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Fig. 784. Sensory Areas of the Head

Showing the general distribution of the three divisions of the fifth nerve (N. Trigeminus, Trifacial Nerve, CN V).

The trigeminal nerve is the largest cranial nerve and is the great sensory nerve of the head and face, and the motor nerve of the muscles of mastication. It emerges from the side of the pons, near its upper border, by a small motor and a large sensory root—the former being situated in front of and medial to the latter.

Ophthalmic Nerve

(n. ophthalmicus) (Figs. 776, 777), or first division of the trigeminal, is a sensory nerve. It supplies branches to the cornea, ciliary body, and iris; to the lacrimal gland and conjunctiva; to the part of the mucous membrane of the nasal cavity; and to the skin of the eyelids, eyebrow, forehead, and nose. It is the smallest of the three divisions of the trigeminal, and arises from the upper part of the semilunar ganglion as a short, flattened band, about 2.5 cm. long, which passes forward along the lateral wall of the cavernous sinus, below the oculomotor and trochlear nerves; just before entering the orbit, through the superior orbital fissure, it divides into three branches, lacrimal, frontal, and nasociliary.

Maxillary Nerve

(n. maxillaris; superior maxillary nerve) ( Fig. 778), or second division of the trigeminal, is a sensory nerve. It is intermediate, both in position and size, between the ophthalmic and mandibular. It begins at the middle of the semilunar ganglion as a flattened plexiform band, and, passing horizontally forward, it leaves the skull through the foramen rotundum, where it becomes more cylindrical in form, and firmer in texture. It then crosses the pterygopalatine fossa, inclines lateralward on the back of the maxilla, and enters the orbit through the inferior orbital fissure; it traverses the infraorbital groove and canal in the floor of the orbit, and appears upon the face at the infraorbital foramen. At its termination, the nerve lies beneath the Quadratus labii superioris, and divides into a leash of branches which spread out upon the side of the nose, the lower eyelid, and the upper lip, joining with filaments of the facial nerve.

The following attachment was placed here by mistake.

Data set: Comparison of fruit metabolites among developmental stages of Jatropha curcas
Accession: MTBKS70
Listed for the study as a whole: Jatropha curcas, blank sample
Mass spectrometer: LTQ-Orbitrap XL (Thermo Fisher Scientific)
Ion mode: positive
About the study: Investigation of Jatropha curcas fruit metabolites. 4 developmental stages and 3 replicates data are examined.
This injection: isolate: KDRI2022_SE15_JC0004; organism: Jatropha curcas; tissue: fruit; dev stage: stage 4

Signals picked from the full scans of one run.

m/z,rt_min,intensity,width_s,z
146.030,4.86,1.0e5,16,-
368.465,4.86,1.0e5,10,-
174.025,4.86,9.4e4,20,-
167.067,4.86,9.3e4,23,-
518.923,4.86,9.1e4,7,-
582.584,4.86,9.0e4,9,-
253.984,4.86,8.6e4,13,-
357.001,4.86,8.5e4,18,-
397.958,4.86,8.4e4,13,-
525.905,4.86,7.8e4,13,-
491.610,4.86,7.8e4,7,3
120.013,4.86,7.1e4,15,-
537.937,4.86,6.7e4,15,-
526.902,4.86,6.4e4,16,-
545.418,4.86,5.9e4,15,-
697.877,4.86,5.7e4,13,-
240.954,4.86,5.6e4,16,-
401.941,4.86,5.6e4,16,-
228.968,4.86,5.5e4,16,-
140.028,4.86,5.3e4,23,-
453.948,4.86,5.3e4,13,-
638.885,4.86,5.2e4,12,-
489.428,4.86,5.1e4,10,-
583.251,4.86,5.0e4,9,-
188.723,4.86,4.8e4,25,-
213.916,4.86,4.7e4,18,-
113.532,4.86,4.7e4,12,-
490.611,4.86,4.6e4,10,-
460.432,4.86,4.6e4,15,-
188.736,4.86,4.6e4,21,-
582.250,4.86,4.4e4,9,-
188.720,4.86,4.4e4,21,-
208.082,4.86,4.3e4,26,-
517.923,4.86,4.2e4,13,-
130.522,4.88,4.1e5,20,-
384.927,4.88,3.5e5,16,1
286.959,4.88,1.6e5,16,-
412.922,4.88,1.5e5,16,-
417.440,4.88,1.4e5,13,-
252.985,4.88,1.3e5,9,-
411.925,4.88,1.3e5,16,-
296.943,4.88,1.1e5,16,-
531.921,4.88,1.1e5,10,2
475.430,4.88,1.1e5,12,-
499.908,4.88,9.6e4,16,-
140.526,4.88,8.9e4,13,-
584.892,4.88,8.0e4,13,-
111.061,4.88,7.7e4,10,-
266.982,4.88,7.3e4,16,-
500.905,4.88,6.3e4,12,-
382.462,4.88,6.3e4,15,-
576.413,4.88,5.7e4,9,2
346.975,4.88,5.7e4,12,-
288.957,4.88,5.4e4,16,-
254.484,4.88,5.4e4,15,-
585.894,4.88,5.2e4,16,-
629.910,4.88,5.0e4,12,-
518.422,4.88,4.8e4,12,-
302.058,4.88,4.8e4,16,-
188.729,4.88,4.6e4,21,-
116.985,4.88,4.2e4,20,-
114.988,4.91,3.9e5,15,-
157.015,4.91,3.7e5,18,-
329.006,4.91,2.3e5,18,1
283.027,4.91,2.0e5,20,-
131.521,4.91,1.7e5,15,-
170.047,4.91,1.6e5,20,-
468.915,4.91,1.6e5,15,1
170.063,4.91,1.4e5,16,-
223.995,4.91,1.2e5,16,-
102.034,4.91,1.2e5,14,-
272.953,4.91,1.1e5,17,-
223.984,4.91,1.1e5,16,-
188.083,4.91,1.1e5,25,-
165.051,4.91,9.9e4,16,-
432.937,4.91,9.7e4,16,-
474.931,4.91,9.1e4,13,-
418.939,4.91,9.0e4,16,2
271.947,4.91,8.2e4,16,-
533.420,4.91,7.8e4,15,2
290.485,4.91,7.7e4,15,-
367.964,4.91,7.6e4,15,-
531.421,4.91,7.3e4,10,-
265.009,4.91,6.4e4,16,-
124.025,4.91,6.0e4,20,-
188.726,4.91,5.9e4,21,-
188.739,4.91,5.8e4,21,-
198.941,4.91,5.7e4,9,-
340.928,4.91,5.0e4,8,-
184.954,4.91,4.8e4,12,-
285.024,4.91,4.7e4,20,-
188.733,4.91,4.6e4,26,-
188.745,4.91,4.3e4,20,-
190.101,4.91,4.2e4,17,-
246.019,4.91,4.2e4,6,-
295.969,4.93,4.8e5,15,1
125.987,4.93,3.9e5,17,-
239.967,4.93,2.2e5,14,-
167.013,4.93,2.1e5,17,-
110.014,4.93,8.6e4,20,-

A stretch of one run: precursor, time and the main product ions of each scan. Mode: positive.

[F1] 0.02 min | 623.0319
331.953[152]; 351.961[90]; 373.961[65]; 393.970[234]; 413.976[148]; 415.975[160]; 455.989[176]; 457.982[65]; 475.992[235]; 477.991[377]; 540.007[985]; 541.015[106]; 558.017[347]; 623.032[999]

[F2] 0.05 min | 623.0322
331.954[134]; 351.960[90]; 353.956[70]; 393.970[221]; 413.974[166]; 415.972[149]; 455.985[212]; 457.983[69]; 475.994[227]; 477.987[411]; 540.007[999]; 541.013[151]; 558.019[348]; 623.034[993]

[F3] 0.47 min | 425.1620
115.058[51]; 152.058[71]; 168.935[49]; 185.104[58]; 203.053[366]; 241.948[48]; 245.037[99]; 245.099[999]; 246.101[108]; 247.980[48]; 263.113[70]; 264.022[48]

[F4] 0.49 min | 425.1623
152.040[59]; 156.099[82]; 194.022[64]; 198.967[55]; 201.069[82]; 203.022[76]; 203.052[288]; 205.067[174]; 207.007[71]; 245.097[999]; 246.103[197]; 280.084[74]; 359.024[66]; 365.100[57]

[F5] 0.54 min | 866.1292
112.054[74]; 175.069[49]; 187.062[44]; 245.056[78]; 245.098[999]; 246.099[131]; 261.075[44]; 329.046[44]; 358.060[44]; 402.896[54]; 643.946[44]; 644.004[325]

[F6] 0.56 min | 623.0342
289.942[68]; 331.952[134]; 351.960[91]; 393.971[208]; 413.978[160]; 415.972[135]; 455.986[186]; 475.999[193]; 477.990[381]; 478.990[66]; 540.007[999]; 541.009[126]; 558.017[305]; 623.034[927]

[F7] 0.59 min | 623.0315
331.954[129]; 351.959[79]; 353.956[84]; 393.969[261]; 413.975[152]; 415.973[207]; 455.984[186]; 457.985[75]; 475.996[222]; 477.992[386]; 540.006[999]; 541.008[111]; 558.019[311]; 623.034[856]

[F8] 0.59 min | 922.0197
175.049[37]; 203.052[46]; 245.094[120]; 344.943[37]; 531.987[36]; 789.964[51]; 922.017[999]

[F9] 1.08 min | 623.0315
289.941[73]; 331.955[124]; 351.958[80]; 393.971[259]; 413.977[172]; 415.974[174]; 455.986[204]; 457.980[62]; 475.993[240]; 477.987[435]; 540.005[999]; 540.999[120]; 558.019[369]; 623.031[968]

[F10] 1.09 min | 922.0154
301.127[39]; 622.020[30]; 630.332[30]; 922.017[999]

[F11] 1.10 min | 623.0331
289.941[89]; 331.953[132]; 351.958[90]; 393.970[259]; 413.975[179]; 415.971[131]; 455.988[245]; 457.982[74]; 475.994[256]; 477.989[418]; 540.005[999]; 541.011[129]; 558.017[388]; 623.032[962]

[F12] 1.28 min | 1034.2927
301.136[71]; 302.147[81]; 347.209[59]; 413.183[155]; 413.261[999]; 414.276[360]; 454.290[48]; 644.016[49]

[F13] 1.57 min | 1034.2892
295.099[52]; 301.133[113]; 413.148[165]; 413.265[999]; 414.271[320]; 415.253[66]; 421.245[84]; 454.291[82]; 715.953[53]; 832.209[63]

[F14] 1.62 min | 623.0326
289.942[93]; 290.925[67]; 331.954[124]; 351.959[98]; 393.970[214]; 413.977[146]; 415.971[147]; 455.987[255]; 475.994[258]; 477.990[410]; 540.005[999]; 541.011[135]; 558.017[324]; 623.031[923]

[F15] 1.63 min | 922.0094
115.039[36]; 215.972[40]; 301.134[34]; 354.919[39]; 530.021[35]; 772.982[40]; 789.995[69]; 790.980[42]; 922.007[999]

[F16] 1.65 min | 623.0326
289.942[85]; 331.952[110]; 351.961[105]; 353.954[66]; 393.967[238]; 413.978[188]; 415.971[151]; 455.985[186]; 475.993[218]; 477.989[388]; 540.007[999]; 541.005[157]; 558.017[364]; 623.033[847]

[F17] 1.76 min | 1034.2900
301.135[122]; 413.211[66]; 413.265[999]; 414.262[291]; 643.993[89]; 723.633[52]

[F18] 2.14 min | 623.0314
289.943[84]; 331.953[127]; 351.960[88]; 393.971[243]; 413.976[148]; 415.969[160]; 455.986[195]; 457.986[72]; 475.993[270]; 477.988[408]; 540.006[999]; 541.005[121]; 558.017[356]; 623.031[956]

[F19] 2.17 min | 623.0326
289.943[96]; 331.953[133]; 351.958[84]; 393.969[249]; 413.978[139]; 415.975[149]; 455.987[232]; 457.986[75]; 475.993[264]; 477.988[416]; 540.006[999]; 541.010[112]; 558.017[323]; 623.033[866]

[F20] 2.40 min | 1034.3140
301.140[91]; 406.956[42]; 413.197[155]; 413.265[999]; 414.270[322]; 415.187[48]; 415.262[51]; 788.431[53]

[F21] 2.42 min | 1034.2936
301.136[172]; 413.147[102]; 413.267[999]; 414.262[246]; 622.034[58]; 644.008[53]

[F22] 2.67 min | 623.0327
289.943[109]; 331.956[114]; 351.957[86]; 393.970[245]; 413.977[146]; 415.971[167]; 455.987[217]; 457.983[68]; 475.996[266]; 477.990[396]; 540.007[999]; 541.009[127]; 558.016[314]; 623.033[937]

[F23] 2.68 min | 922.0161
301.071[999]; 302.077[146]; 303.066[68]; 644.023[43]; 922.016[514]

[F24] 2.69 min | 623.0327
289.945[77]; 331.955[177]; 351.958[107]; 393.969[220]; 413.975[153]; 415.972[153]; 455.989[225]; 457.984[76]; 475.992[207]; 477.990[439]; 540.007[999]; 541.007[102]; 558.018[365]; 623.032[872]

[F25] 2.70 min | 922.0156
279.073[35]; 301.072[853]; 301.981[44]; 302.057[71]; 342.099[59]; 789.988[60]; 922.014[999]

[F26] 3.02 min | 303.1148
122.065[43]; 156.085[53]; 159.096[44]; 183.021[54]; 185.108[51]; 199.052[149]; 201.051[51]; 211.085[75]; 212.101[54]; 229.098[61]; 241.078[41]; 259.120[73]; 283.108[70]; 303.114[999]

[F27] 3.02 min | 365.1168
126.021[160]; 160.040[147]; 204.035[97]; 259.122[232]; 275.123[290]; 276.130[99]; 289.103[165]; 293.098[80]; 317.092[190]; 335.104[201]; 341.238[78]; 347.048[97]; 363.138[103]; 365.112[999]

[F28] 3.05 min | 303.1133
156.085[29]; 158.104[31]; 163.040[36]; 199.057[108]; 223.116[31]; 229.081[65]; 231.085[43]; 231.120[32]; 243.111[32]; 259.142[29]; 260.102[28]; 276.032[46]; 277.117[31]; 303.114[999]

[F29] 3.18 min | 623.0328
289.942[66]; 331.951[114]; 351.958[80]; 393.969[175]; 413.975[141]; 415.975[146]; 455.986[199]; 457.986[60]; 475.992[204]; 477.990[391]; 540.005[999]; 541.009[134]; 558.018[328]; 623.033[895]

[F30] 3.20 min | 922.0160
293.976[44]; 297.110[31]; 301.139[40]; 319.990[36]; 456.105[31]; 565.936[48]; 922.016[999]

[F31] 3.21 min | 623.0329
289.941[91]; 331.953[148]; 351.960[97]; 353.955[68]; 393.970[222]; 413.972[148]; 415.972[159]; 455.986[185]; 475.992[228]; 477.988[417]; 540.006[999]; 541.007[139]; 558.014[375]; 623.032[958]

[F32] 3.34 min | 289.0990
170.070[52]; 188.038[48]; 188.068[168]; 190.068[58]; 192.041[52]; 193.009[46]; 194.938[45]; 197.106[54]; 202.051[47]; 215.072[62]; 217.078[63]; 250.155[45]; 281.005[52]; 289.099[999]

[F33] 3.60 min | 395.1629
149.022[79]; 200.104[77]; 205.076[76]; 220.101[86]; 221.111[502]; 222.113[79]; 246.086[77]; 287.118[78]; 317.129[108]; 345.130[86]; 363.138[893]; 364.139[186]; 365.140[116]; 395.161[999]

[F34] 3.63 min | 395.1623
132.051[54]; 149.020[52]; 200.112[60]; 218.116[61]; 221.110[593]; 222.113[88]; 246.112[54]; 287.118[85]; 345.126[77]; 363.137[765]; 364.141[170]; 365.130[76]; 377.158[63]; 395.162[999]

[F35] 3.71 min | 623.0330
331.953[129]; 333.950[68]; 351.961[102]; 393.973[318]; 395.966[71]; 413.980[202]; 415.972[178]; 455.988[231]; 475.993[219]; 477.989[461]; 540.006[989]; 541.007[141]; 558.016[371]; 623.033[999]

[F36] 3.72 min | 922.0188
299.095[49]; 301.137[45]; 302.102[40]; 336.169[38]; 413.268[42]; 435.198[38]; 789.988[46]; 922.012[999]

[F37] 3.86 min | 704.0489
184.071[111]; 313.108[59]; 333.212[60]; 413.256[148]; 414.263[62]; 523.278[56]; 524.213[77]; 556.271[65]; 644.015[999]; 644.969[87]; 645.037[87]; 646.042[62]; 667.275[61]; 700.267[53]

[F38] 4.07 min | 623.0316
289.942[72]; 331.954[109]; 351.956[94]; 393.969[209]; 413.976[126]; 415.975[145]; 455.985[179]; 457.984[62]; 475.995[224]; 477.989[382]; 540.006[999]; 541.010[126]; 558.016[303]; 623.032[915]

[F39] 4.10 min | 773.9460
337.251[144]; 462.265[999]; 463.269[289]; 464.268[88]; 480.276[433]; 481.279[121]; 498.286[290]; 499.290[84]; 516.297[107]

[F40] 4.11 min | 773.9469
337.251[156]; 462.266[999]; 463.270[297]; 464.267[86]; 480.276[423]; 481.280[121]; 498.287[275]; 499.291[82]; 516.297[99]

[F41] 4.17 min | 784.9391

Mandibular Nerve

(n. mandibularis; inferior maxillary nerve) (Figs. 778, 781) supplies the teeth and gums of the mandible, the skin of the temporal region, the auricula, the lower lip, the lower part of the face, and the muscles of mastication; it also supplies the mucous membrane of the anterior two-thirds of the tongue. It is the largest of the three divisions of the fifth, and is made up of two roots: a large, sensory root proceeding from the inferior angle of the semilunar ganglion, and a small motor root (the motor part of the trigeminal), which passes beneath the ganglion, and unites with the sensory root, just after its exit through the foramen ovale. Immediately beneath the base of the skull, the nerve gives off from its medial side a recurrent branch (nervus spinosus) and the nerve to the Pterygoideus internus, and then divides into two trunks, an anterior and a posterior.

(Image Modified from Testut.)

(text modified from Gray's Anatomy)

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Gray H. Anatomy of the human body. (1918) Philadelphia: Lea & Febiger.

Cite this page: Hill, M.A. (2024, May 23) Embryology Gray0784.jpg. Retrieved from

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current13:13, 15 May 2013Thumbnail for version as of 13:13, 15 May 2013851 × 600 (137 KB)Z8600021 (talk | contribs)==Fig. 784. Sensory Areas of the Head== Showing the general distribution of the three divisions of the fifth nerve (N. Trigeminus, Trifacial Nerve, CN V). The trigeminal nerve is the largest cranial nerve and is the great sensory nerve of the head a...